3. Why warrants are so salty. Well, I have many theories on this, and they all apply some of the time in certain cases. Warrants were most often prior service of some kind. Many of them wanted forever to fly but a lot of them saw it as a means to stay in the military but instead of doing whatever crappy job they had before, they could serve out the remainder of their time doing something potentially fun (aka flying). They also like the idea that warrants are supposed to be able to get away with way more than a typical soldier should be able to. (It's every E4's dream to be able to skip PT, formations, etc at will, and have no adverse consequences). The reality is that there are two types of warrants, there are aviation warrants, and then there are tech warrants. Tech warrants are rare. They have a very specific skill set. A CW2 typically will only work with captains (O3's) and above. Company commanders, BN XO's, BN CDRs. A CW3 pretty much only deals with/reports to MAJ's and above (and is at a brigade level). CW4 forget about it if you aren't an O5. Combine that rarity with how that command structure works, and warrants get to do whatever they damn well please because everyone knows they know their lane inside and out and you don't want to piss them off. That is what most branches think warrants are. But then we have this little (fairly large) side of it that is aviation. You have 1LT's giving orders/being platoon leaders for CW2's and CW3's. 1SG's that key in on that and don't give aviators the same level of clout that they would as a tech warrant. You often have as many warrants in a flight company as you do lower enlisted (we have more). That 1LT who has no idea what they're doing is writing your OER as a CW3 with 14 years in the Army. That same LT is blowing up your phone because you aren't at PT or some dumb training meeting. Aviation warrants want to think they're tech warrants, but we aren't. We try oh so hard, but we are viewed in my opinion in many cases as flying privates. This makes a great deal of us salty as hell.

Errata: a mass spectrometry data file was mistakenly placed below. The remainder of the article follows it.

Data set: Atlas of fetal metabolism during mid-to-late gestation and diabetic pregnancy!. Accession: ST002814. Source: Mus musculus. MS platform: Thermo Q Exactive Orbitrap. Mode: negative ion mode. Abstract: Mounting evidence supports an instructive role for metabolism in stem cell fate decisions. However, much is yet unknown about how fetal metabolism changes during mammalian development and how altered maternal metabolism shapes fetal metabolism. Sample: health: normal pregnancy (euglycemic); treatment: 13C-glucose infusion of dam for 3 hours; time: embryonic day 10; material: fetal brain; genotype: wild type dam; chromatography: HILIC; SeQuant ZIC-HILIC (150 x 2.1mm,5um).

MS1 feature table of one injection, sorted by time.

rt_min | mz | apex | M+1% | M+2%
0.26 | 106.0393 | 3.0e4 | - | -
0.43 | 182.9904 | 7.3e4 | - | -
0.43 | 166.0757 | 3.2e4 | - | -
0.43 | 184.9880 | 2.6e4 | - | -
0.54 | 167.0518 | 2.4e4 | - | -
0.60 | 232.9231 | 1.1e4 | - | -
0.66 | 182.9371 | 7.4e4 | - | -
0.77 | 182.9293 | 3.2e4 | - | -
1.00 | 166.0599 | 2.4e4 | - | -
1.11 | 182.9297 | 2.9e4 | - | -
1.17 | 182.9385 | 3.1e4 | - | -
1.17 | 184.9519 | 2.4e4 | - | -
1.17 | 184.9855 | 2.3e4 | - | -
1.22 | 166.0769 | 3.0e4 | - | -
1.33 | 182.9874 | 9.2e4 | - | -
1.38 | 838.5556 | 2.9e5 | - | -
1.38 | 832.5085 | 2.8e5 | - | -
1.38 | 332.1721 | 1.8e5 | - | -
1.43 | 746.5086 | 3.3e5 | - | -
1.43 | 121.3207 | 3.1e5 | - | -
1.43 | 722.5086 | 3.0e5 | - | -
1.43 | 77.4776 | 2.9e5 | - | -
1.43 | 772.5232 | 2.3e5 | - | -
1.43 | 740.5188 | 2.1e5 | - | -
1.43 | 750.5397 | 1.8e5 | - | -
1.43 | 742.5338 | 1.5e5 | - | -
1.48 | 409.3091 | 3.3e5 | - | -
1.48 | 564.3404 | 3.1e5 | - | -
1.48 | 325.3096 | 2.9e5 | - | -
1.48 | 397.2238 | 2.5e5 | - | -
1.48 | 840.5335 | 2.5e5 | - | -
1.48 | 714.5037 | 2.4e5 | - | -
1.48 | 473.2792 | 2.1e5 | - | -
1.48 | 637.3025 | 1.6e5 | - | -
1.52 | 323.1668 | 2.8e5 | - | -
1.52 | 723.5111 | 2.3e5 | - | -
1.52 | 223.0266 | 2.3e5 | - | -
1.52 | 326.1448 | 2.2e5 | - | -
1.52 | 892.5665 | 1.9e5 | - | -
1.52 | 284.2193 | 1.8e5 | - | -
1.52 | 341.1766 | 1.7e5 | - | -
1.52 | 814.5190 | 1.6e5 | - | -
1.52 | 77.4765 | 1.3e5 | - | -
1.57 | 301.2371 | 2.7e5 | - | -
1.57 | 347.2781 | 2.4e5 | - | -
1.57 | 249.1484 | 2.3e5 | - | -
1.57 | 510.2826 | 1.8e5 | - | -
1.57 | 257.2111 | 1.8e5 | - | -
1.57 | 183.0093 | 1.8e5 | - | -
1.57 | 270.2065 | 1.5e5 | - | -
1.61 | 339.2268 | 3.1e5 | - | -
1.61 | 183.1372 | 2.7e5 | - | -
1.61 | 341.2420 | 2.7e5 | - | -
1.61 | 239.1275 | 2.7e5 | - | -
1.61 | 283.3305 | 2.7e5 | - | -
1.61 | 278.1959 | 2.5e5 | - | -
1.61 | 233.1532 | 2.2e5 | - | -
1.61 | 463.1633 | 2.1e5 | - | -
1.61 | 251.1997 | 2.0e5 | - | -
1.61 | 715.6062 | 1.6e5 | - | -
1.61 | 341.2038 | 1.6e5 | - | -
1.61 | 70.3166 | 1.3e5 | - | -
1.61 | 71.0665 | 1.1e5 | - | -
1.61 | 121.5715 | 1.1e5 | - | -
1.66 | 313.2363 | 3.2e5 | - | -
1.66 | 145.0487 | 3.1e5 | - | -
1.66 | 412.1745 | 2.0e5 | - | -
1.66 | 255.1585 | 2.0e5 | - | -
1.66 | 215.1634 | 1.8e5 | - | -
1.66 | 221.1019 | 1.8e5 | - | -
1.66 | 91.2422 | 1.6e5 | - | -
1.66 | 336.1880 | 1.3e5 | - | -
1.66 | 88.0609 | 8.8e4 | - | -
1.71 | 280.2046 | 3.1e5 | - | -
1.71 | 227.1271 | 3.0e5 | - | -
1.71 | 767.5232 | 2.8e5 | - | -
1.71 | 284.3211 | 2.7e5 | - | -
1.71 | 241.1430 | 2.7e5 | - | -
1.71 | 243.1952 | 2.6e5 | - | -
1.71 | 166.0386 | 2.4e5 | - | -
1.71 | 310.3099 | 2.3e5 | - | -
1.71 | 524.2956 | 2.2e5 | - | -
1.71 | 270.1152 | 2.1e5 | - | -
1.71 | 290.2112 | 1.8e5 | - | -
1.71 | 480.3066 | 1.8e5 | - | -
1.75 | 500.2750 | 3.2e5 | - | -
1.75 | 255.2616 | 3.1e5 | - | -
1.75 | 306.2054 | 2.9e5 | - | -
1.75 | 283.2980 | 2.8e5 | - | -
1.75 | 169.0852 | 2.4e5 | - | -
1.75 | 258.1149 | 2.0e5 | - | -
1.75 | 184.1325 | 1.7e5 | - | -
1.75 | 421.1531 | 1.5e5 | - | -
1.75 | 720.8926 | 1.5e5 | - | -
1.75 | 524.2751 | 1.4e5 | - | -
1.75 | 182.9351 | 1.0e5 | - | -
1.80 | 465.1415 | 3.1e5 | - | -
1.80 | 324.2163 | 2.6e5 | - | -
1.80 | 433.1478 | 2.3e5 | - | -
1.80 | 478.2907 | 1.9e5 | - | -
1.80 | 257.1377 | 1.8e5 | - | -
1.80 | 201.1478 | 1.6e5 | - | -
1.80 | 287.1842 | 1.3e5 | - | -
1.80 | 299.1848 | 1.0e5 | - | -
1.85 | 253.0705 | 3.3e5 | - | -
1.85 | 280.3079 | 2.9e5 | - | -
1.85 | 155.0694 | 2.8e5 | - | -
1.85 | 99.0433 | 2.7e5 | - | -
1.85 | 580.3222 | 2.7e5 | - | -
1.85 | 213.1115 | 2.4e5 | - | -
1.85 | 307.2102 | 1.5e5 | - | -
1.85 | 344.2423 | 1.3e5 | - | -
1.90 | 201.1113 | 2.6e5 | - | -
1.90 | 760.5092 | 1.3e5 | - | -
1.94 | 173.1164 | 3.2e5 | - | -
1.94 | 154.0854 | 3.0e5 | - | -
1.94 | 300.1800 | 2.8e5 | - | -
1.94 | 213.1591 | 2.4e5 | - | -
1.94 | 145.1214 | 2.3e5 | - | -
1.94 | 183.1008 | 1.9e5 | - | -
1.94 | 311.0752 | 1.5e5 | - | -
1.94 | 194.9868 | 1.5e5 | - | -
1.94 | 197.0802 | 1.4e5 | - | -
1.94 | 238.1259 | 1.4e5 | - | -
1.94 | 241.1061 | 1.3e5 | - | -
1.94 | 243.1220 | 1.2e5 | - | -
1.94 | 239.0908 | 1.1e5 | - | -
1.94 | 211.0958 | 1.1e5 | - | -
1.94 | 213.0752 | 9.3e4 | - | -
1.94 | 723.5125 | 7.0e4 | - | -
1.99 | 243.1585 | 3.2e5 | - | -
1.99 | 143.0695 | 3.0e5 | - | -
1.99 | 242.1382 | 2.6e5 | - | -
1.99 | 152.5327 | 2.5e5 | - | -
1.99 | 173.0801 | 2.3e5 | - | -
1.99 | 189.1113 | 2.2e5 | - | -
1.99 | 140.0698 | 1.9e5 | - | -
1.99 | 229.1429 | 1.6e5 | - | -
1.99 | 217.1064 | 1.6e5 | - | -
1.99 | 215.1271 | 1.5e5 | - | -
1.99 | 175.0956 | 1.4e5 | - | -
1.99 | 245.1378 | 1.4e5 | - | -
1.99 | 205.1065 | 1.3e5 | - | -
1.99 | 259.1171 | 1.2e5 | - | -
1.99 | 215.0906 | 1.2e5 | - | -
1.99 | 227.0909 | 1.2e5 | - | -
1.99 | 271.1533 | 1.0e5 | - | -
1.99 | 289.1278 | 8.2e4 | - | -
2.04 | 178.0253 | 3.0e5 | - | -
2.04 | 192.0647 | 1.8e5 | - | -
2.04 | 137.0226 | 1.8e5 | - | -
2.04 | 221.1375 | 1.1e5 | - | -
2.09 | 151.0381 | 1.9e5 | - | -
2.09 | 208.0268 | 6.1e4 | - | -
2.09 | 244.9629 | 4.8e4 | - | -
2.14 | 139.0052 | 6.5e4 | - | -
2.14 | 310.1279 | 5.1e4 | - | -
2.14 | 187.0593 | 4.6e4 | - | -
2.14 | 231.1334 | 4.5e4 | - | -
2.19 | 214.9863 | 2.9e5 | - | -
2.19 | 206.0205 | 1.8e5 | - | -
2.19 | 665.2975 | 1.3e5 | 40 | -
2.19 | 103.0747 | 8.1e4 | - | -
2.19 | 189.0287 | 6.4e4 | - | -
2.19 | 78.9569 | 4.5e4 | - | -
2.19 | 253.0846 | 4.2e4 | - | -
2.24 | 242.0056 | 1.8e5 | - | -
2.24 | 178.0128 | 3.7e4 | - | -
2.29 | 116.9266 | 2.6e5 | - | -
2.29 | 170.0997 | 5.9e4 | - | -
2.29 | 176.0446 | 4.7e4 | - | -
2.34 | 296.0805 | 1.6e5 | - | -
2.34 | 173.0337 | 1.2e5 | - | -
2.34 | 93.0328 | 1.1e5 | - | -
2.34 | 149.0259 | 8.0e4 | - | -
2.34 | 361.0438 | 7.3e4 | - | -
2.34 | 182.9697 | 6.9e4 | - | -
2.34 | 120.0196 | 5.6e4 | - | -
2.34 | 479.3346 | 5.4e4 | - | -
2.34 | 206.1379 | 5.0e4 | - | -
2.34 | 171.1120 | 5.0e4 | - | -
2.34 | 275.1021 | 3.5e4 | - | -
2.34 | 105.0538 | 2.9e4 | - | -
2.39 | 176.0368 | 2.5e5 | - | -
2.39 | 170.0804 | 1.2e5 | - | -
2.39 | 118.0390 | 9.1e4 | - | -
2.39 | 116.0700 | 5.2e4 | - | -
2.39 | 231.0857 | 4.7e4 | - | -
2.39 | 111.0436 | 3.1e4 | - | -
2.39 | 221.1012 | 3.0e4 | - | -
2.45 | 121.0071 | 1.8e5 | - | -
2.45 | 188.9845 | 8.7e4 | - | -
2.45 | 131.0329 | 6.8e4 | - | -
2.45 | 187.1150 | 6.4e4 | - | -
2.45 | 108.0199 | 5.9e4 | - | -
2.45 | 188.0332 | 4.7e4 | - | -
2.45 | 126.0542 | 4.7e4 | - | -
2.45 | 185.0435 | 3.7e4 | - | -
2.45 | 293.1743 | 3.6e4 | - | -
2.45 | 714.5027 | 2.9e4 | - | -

4. Next we have the pay issue (this applies much more to fixed wing than rotary, but it still applies to them as well). Warrant's get paid dirt compared to their commissioned counterparts. An equivalent time in grade CW3 and a CPT with the same amount of time in service, well, that CPT makes about 30k more a year when all is said and done. This happens, yet warrants are rooked/conned into doing many of the same jobs/same responsibilities as their commissioned counterparts. Warrants occasionally serve as platoon leaders, XO's, BN S1's, S6's, deputy commanders and even commanders of forward footprints. They want us to go to the same useless types of advanced courses that don't really give much college credit or hold any weight if you're trying to complete a bachelors degree (which all aviation warrants want if they want to eventually be airline pilots). Yes we are the only ones that qualify for the bonus, but that bonus barely brings us up to what our commissioned counterparts make normally, and we have to sign our lives away for 3 years. So, that explains that portion.